Allowing dispensaries to sell cannabis for recreational use does come with one additional restriction. Consumers can buy only one ounce per day, while people with medical cards still can buy eight ounces a day.

“The smart shoppers come in and shop for a month and buy eight ounces a day,” he said. “But I’d say 98 percent are not going to renew their medical note.”

At Tradecraft Farms, Gaytan said the one-ounce restriction does not seem to have affected customers’ shopping habits, as even with medical cards they did not buy large amounts.

As for the people who had declined to get medical cards, Gaytan said people had a variety of reasons.

“Some people have misconceptions that if you get a medical card, you’re going into some kind of data base,” he said. “That’s completely untrue. It’s protected by law, and it wouldn’t come up with any background check.”

Gaytan said sales are up now that the medical card isn’t required, and he suspects some people who otherwise would have gone to an unlicensed dispensary are coming to Tradecraft Farms and other legal businesses. Because sales taxes for recreational-use products are 15.25 percent and twice as much in San Diego, Gaytan said Vista businesses may be drawing customers from other cities.

He also suspects business will continue to go up, and he wonders if other cities that do not allow dispensaries are taking note.

Vista is the only North County city to allow in-store cannabis sales for recreational use, but jurisdictions are slowly changing rules about dispensaries throughout the county. In June, the Oceanside City Council agreed to lift its medical-only restriction on the businesses, but still restricts sales to delivery only. Carlsbad, Escondido and San Marcos prohibit commercial cannabis activities, although a divided Escondido City Council did vote on the proposal in May.

Voters in Encinitas last year approved Measure H, which will allow four dispensaries to open in the city for adult-use sales. In May, National City became the first city in the county to allow consumption lounges as part of its new ordinance allowing the businesses. Chula Vista, Imperial Beach, La Mesa and San Diego also have approved ordinances allowing for cannabis businesses, and the website www.weedmaps.com lists 59 dispensaries throughout the county.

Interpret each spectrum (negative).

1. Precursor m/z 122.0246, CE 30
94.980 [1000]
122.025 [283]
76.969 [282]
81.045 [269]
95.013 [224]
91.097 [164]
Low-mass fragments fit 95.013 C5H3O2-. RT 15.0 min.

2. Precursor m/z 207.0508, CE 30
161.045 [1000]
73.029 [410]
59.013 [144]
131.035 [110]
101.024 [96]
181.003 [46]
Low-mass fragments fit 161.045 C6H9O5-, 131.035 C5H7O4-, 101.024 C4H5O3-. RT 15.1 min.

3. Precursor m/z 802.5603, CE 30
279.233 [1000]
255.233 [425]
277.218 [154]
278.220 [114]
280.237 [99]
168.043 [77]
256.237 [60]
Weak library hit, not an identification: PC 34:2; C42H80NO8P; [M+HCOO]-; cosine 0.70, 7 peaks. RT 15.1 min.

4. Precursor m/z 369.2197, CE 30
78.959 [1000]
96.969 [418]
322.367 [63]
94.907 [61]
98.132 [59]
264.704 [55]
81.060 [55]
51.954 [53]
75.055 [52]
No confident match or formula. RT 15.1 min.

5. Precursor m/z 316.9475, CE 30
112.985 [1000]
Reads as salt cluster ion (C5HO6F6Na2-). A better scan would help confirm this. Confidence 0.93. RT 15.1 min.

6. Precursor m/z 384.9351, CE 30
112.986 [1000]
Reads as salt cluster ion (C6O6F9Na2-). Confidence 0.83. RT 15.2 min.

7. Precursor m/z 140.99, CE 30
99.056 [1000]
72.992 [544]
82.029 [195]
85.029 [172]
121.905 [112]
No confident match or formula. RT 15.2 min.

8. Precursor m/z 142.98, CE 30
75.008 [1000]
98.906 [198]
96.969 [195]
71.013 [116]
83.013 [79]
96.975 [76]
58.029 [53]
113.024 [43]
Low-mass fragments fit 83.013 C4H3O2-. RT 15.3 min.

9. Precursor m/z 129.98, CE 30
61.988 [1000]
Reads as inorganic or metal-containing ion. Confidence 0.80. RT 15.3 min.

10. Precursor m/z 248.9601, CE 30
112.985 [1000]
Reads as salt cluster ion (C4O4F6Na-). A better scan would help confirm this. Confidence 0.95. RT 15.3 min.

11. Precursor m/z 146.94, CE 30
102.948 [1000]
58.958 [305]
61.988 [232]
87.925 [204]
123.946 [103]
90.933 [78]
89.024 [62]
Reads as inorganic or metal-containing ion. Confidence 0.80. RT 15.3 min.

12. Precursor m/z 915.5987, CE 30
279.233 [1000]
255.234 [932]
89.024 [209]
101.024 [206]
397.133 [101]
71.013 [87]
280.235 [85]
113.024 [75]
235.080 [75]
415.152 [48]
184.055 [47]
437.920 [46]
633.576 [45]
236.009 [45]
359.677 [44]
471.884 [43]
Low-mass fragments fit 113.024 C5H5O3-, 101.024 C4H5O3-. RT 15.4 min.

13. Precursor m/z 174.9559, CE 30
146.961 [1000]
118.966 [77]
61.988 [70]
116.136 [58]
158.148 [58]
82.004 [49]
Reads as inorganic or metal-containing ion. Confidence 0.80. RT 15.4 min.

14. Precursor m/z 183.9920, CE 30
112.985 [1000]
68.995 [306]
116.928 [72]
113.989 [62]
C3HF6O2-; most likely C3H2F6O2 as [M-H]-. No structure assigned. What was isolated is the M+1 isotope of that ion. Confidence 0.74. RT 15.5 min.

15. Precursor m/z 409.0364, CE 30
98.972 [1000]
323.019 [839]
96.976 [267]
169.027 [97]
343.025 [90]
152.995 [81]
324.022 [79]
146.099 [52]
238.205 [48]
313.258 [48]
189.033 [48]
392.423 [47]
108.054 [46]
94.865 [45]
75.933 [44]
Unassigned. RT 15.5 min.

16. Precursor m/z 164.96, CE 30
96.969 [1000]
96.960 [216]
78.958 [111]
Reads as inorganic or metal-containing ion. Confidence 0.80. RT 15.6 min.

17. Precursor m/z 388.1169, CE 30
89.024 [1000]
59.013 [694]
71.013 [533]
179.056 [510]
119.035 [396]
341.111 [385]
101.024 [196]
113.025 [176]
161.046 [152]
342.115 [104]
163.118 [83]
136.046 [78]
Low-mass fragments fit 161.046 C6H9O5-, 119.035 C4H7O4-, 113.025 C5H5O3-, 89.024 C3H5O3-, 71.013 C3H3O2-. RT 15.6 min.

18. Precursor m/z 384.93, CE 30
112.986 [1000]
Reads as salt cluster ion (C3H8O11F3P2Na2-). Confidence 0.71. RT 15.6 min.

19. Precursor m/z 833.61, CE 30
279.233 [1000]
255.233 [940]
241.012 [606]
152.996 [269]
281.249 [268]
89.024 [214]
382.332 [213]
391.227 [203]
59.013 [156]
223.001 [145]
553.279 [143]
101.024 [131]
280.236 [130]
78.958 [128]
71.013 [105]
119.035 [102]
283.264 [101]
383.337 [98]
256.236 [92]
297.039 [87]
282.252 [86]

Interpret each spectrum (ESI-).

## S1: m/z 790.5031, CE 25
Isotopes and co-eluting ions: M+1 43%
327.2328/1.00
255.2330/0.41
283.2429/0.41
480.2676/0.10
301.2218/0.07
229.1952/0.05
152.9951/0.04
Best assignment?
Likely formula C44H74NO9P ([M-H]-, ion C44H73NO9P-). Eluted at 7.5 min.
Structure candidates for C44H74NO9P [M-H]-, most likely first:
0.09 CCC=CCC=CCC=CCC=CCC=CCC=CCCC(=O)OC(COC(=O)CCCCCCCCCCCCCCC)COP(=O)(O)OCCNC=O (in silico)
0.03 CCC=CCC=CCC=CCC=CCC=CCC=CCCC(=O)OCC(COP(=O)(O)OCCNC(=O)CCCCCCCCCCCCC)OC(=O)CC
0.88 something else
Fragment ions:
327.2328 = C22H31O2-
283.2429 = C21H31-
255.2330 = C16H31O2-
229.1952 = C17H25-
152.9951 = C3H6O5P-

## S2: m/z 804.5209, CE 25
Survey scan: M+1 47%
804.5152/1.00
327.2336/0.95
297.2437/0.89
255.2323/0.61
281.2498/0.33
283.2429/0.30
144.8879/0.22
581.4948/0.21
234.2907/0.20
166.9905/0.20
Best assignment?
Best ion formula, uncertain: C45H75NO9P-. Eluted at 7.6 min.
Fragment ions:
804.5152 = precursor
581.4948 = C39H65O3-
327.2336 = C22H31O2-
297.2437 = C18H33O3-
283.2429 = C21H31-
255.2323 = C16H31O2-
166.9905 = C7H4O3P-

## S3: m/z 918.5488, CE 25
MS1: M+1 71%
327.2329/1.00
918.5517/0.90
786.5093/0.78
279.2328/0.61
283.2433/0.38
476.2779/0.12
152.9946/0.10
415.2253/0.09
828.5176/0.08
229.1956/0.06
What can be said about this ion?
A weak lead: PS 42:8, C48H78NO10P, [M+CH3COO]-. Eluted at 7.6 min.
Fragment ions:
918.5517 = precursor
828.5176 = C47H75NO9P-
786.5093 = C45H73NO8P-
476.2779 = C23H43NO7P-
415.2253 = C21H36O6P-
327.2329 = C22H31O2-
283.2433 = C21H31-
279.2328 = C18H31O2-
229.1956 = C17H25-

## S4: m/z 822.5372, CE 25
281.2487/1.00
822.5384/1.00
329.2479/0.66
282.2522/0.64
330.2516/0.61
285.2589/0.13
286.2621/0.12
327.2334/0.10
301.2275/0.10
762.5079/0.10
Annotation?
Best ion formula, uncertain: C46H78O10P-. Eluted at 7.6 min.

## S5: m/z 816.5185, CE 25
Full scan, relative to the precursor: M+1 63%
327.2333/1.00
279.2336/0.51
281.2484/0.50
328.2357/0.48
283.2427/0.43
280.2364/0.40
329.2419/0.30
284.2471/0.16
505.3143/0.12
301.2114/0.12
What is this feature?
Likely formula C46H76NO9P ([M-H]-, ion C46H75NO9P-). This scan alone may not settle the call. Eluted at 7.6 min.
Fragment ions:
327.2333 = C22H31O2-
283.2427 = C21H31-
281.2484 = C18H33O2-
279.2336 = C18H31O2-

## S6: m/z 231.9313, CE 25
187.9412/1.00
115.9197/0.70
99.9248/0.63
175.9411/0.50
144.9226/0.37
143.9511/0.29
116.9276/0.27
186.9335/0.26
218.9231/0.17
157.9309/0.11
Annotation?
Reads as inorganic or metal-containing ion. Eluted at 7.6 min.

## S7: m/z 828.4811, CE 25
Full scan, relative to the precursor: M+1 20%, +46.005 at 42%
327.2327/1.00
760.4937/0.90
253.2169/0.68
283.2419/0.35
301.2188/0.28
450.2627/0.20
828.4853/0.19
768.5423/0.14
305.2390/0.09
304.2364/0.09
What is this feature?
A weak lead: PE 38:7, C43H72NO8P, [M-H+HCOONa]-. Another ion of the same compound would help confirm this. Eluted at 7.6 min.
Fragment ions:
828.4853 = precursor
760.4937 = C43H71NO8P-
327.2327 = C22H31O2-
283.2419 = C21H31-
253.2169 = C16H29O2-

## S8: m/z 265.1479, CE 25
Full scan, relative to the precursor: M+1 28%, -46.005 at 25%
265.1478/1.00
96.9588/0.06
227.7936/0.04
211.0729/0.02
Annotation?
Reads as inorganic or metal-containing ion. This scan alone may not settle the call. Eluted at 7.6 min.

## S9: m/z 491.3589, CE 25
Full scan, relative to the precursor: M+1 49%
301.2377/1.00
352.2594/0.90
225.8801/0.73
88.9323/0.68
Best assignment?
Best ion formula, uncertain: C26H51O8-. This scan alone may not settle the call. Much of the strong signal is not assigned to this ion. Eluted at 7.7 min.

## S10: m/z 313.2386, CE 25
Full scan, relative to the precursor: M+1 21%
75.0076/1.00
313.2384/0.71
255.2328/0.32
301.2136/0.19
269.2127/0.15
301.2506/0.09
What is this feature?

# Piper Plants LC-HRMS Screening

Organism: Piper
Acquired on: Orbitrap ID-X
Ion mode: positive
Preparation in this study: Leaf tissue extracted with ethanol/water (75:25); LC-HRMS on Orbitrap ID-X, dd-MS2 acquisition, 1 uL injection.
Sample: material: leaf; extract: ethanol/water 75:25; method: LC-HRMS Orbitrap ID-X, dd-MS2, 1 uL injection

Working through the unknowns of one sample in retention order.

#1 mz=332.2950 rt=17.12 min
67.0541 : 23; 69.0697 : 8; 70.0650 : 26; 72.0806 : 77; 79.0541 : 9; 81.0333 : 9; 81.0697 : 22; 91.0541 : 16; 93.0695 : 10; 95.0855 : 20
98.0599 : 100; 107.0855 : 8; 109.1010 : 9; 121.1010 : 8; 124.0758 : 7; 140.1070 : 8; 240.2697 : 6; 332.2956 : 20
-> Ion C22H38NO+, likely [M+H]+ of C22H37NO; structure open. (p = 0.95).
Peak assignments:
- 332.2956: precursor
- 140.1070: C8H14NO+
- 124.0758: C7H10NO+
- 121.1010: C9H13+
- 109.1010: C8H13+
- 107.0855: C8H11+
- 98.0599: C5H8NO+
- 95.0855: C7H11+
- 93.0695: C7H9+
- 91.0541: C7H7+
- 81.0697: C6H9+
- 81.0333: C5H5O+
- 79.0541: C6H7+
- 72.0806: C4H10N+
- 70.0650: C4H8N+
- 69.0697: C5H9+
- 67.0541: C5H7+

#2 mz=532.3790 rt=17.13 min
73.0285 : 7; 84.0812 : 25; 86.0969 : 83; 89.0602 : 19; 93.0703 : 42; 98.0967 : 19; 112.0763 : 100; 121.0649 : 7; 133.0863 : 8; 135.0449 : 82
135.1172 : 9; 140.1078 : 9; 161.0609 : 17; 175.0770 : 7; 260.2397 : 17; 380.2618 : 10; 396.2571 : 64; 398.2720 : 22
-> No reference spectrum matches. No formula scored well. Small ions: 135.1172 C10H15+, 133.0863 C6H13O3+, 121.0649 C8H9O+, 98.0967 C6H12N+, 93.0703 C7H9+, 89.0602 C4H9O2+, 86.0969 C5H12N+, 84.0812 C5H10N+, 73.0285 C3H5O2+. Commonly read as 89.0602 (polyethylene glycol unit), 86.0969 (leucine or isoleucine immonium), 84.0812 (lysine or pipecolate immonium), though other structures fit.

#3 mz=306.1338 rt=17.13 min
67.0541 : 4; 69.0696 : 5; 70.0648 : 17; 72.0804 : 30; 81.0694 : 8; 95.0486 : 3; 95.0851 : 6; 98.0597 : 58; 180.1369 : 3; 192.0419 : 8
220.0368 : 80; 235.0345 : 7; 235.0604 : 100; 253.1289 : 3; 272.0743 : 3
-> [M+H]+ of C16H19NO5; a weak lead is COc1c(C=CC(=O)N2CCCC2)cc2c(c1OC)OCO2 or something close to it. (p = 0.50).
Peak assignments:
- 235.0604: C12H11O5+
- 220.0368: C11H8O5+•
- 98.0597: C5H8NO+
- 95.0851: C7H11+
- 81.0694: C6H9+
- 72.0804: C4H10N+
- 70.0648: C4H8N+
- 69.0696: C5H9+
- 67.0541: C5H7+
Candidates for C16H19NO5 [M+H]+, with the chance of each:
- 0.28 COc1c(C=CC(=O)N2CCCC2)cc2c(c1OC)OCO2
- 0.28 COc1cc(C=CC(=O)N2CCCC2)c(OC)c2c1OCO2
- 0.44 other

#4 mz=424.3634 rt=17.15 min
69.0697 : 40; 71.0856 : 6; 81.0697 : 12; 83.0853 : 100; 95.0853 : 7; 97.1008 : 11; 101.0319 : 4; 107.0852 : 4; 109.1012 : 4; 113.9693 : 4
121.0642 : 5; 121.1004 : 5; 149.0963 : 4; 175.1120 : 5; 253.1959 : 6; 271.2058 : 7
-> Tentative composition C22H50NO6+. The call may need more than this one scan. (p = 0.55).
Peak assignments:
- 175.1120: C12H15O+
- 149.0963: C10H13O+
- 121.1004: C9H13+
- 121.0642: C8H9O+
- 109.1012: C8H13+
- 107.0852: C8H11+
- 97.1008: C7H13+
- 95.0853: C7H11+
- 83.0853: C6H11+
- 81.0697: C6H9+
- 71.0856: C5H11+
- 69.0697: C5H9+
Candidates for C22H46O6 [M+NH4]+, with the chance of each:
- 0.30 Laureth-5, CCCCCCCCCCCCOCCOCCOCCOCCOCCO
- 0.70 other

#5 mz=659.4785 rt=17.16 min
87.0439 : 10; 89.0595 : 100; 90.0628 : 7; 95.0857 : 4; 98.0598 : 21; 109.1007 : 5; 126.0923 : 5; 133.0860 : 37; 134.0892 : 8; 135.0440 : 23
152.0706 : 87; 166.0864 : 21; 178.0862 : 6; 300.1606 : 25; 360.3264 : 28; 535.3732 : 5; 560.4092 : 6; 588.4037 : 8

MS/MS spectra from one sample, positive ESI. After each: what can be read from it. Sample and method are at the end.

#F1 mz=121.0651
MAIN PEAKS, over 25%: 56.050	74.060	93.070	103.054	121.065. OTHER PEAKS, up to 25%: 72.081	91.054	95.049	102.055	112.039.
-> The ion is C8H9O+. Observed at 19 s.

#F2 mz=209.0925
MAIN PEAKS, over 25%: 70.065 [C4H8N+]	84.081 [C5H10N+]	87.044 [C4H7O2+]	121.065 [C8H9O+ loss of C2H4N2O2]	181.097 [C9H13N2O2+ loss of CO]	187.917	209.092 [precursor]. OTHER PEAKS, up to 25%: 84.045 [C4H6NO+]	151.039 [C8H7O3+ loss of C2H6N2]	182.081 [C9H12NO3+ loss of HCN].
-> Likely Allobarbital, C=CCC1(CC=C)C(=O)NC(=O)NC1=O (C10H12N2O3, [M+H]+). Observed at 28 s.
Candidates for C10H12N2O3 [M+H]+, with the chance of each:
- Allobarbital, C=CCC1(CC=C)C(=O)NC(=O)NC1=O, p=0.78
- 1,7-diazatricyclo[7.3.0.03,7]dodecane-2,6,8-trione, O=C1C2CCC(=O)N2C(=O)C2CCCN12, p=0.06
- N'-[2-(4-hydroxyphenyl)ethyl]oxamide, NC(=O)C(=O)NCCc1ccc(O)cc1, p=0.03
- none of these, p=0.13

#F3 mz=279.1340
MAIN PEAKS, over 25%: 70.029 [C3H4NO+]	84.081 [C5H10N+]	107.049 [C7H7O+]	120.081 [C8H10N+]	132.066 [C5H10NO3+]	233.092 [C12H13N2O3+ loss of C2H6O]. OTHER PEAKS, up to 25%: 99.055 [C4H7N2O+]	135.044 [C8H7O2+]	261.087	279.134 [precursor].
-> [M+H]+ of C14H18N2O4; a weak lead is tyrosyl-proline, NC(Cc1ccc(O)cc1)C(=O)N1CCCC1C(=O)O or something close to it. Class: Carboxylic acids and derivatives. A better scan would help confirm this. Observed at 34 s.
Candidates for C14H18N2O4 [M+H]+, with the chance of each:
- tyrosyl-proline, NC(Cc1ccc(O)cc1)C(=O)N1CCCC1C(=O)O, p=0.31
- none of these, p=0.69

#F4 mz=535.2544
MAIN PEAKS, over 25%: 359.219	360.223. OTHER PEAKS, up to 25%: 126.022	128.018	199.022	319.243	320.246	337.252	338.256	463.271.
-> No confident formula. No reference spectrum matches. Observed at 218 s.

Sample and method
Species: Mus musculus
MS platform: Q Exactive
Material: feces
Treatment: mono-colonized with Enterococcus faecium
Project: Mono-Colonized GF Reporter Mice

El Cajon is against dispensaries, Lemon Grove has allowed one for recreational use and Santee recently held a workshop to consider allowing them.

The county Board of Supervisors this year also agreed to allow dispensaries to open in unincorporated areas.

At Coastal Wellness, Mellano said the medical-use only restriction had driven away some customers who instead went to unlicensed dispensaries. By allowing licensed dispensaries to sell cannabis for recreational use, he said the black market shops now will be losing customers. That will be another benefit for the city because the unregulated businesses are more likely to sell to underage customers, he said.

Justin Christman, co-owner of Flora Verde dispensary in Vista, said he cannot tell if business has increased by a certain percent in the three weeks since his shop got its permit to sell recreational-use products because sale volumes tend to ebb and flow.

More telling, he said, is the many new faces he sees coming into the shop. While in the past one out of every 20 customers were new to the store, now one in five are first-time visitors, he said.

Christman sees the tide turning toward more acceptance of licensed, adult-use dispensaries, and he expects more cities will begin allowing them.

“I don’t see how it couldn’t happen,” he said. “If anyone is looking at this unbiasedly, it makes sense. There’s nothing but positive ramifications for it.”

It won’t be a completely smooth road, however. Speakers opposed to dispensaries spoke at Vista City Council meetings before each vote on the businesses, and opponents appeared before the Board of Supervisors whenever dispensaries were discussed. Arguments opposed to the businesses often focused on the ill effects of drug use in society and especially on youths who might be likely to use marijuana if it is widely available.